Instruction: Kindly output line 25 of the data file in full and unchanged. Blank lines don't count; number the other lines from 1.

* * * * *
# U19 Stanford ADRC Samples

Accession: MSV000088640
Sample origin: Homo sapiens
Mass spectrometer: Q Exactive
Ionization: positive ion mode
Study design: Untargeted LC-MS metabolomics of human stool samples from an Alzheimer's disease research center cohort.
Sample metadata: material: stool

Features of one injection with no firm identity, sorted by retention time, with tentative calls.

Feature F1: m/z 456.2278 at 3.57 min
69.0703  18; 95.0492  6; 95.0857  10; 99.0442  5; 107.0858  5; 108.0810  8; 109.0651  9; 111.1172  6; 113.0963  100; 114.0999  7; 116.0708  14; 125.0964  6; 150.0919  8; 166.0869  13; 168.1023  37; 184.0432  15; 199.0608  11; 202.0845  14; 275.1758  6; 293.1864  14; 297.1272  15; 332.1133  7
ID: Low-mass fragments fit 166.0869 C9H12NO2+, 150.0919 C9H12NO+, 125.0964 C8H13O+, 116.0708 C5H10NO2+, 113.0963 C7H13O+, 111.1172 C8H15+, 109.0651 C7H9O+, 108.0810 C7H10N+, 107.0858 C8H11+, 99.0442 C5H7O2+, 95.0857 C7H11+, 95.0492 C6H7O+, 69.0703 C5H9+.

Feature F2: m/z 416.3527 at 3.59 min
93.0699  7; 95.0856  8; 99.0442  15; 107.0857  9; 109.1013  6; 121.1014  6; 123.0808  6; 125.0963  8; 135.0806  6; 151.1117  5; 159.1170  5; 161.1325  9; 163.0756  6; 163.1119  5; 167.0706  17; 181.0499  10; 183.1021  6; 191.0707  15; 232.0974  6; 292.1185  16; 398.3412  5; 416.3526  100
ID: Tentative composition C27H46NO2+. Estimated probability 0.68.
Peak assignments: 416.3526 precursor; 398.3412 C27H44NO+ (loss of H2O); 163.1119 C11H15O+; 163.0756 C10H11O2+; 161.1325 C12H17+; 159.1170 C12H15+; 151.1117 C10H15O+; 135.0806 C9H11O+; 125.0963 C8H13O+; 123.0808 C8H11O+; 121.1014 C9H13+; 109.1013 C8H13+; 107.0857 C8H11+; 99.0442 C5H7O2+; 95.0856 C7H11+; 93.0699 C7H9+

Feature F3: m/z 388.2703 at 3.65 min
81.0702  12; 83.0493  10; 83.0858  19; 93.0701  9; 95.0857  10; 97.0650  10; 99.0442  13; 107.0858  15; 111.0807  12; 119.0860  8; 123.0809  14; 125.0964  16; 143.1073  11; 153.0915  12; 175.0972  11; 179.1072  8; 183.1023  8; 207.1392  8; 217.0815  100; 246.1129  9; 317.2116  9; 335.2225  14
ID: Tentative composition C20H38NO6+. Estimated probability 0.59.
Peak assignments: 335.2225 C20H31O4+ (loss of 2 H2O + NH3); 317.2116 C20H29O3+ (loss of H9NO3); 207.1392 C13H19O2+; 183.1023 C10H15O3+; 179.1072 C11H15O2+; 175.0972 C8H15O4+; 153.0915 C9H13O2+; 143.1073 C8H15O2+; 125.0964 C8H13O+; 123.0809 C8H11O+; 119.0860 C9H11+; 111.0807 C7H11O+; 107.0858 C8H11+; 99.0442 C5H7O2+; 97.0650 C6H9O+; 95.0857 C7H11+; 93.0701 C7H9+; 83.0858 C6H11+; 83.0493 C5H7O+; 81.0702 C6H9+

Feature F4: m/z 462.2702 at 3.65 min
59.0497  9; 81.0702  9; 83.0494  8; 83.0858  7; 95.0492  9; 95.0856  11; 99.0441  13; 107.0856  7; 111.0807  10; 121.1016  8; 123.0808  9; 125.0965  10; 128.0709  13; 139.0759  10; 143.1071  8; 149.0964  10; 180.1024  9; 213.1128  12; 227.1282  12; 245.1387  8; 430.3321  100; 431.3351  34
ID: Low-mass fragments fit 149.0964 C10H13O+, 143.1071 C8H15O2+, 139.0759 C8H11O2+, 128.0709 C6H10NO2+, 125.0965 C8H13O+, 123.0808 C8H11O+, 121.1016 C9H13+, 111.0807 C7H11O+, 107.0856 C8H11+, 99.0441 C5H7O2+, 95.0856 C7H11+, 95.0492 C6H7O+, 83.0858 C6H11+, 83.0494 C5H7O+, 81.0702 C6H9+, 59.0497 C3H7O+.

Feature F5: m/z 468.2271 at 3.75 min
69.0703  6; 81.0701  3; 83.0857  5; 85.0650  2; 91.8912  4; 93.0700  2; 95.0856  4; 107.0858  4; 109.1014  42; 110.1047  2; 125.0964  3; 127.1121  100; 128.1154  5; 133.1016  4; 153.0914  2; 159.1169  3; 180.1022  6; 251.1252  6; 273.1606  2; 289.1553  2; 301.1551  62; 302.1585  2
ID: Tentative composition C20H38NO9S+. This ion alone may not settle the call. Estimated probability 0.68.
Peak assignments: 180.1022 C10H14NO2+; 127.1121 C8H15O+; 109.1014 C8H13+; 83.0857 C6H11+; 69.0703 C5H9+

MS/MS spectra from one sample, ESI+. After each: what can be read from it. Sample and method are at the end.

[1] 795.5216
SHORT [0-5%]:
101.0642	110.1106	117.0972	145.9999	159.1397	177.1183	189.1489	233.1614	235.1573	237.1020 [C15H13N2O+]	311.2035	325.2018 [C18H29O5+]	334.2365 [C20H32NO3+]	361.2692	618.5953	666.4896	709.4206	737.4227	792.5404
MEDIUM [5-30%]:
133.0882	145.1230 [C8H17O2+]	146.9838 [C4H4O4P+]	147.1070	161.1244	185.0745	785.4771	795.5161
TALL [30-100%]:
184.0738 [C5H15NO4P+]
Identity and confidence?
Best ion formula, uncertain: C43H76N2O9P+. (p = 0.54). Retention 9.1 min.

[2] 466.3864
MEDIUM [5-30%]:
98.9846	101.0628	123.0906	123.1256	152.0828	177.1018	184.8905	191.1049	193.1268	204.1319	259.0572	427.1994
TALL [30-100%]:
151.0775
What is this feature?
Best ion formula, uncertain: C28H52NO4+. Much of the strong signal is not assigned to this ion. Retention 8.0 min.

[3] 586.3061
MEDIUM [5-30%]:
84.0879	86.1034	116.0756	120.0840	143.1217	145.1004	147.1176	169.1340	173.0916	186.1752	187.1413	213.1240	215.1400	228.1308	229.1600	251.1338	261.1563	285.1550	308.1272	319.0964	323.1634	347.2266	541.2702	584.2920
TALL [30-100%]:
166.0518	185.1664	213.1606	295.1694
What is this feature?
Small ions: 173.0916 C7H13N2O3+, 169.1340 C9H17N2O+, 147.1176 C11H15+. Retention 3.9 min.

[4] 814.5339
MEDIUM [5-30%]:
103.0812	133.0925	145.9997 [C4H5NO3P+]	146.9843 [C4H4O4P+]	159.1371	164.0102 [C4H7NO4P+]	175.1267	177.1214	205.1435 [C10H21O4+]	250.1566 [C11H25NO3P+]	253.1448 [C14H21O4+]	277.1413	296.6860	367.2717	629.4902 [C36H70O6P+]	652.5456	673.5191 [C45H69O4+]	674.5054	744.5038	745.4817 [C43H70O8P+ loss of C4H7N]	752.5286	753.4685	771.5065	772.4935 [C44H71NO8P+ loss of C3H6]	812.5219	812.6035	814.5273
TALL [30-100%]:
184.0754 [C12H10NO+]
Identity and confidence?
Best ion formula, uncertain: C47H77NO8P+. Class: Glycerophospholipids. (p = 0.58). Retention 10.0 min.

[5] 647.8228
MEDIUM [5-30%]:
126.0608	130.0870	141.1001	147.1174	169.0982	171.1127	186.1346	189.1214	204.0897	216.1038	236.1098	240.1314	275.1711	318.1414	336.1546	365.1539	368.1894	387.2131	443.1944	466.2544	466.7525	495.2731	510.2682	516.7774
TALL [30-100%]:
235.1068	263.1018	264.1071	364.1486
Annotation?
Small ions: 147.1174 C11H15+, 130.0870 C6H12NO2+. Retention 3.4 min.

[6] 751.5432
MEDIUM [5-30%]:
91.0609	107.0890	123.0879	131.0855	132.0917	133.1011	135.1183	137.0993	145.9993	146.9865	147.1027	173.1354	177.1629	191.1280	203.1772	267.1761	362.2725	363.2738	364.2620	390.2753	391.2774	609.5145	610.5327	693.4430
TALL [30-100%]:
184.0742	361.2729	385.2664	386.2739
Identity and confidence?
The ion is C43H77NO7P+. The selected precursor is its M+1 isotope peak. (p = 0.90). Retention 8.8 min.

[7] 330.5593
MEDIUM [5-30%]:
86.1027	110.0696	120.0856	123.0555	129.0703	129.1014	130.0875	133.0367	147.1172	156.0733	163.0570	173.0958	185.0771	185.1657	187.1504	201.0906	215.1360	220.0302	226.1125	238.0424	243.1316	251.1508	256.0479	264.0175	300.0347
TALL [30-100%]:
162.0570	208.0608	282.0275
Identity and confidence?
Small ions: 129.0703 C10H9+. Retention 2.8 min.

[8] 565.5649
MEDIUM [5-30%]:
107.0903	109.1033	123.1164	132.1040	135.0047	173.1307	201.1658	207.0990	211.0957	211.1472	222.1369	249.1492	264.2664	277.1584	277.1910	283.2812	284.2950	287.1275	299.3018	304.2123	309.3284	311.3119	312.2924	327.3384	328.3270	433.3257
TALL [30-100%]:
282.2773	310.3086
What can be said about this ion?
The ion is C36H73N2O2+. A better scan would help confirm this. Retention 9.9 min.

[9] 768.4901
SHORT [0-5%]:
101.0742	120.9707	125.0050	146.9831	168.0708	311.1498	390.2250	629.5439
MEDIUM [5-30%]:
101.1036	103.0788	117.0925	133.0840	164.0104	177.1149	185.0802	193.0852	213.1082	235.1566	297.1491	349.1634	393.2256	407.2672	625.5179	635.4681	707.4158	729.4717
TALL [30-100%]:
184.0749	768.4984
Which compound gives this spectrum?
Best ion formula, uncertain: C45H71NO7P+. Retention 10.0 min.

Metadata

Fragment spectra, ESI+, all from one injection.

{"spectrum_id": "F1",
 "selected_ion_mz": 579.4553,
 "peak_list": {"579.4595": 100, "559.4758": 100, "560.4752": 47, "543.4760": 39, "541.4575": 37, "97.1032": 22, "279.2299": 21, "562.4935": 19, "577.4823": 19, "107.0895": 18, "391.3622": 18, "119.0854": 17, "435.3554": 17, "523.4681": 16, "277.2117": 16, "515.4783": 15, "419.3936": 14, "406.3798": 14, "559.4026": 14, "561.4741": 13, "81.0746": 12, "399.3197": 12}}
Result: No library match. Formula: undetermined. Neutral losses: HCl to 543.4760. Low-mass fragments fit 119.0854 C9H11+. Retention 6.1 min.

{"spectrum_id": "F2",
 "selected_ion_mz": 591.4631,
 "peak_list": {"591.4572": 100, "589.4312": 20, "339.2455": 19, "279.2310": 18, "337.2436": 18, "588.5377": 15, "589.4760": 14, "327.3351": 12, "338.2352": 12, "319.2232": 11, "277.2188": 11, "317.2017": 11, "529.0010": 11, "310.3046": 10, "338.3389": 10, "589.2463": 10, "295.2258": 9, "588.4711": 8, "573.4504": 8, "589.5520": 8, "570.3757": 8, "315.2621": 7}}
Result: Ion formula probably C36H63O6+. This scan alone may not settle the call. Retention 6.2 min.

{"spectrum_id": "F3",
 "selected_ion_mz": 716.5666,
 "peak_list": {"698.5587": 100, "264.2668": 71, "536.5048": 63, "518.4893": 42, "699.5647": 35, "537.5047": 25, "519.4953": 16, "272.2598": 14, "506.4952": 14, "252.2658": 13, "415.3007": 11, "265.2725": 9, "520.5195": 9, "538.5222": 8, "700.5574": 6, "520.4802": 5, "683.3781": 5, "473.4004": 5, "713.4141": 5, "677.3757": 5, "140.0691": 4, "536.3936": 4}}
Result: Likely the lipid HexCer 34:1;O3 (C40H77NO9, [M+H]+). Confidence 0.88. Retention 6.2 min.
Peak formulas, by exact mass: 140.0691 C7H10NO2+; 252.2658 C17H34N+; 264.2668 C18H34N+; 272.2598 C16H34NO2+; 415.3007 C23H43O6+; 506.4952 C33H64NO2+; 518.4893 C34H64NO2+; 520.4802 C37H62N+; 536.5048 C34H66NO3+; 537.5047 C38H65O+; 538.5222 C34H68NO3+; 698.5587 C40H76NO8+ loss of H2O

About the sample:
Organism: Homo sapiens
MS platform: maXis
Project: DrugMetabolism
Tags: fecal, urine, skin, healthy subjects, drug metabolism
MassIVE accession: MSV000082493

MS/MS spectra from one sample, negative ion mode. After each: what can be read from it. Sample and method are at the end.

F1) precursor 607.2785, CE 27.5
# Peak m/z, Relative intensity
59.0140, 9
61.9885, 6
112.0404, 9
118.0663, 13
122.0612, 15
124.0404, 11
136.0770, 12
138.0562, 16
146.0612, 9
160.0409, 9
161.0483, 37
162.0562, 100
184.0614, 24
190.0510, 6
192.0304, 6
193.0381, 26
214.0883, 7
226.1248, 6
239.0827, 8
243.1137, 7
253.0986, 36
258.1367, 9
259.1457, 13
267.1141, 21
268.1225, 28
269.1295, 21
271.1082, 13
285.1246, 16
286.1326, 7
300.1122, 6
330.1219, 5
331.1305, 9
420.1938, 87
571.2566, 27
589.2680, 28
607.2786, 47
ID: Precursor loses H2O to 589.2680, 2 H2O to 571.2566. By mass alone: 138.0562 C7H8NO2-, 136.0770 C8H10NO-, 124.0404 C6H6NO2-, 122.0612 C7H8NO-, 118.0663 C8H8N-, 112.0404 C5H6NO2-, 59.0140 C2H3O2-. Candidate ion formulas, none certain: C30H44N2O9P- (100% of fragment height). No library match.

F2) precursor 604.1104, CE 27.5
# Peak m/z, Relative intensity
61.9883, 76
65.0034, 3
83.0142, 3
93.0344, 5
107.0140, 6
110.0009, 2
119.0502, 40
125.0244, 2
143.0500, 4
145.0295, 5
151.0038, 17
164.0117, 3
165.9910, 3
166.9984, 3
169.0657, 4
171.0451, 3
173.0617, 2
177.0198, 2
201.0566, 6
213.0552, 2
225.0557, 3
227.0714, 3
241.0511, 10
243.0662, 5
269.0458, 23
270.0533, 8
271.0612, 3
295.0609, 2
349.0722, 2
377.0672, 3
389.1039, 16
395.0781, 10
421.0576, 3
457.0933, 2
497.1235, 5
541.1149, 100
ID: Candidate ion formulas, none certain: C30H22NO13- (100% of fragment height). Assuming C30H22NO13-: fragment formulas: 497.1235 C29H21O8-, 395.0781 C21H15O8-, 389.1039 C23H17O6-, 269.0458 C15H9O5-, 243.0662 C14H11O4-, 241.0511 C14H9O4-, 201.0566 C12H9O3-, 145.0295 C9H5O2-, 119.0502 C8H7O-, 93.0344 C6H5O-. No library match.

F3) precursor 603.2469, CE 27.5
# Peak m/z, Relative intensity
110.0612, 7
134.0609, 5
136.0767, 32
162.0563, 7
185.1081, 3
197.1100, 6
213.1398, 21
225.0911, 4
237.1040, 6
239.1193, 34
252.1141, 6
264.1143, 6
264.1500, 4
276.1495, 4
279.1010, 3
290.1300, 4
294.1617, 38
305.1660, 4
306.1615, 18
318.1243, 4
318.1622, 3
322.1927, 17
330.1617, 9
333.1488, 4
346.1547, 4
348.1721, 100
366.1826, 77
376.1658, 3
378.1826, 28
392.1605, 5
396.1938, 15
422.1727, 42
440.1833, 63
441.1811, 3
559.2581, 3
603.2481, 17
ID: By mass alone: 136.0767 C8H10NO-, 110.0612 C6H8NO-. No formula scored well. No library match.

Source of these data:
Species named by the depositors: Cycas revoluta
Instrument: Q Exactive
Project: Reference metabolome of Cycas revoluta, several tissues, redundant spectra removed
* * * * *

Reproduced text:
ID: Tentative composition C20H38NO9S+. This ion alone may not settle the call. Estimated probability 0.68.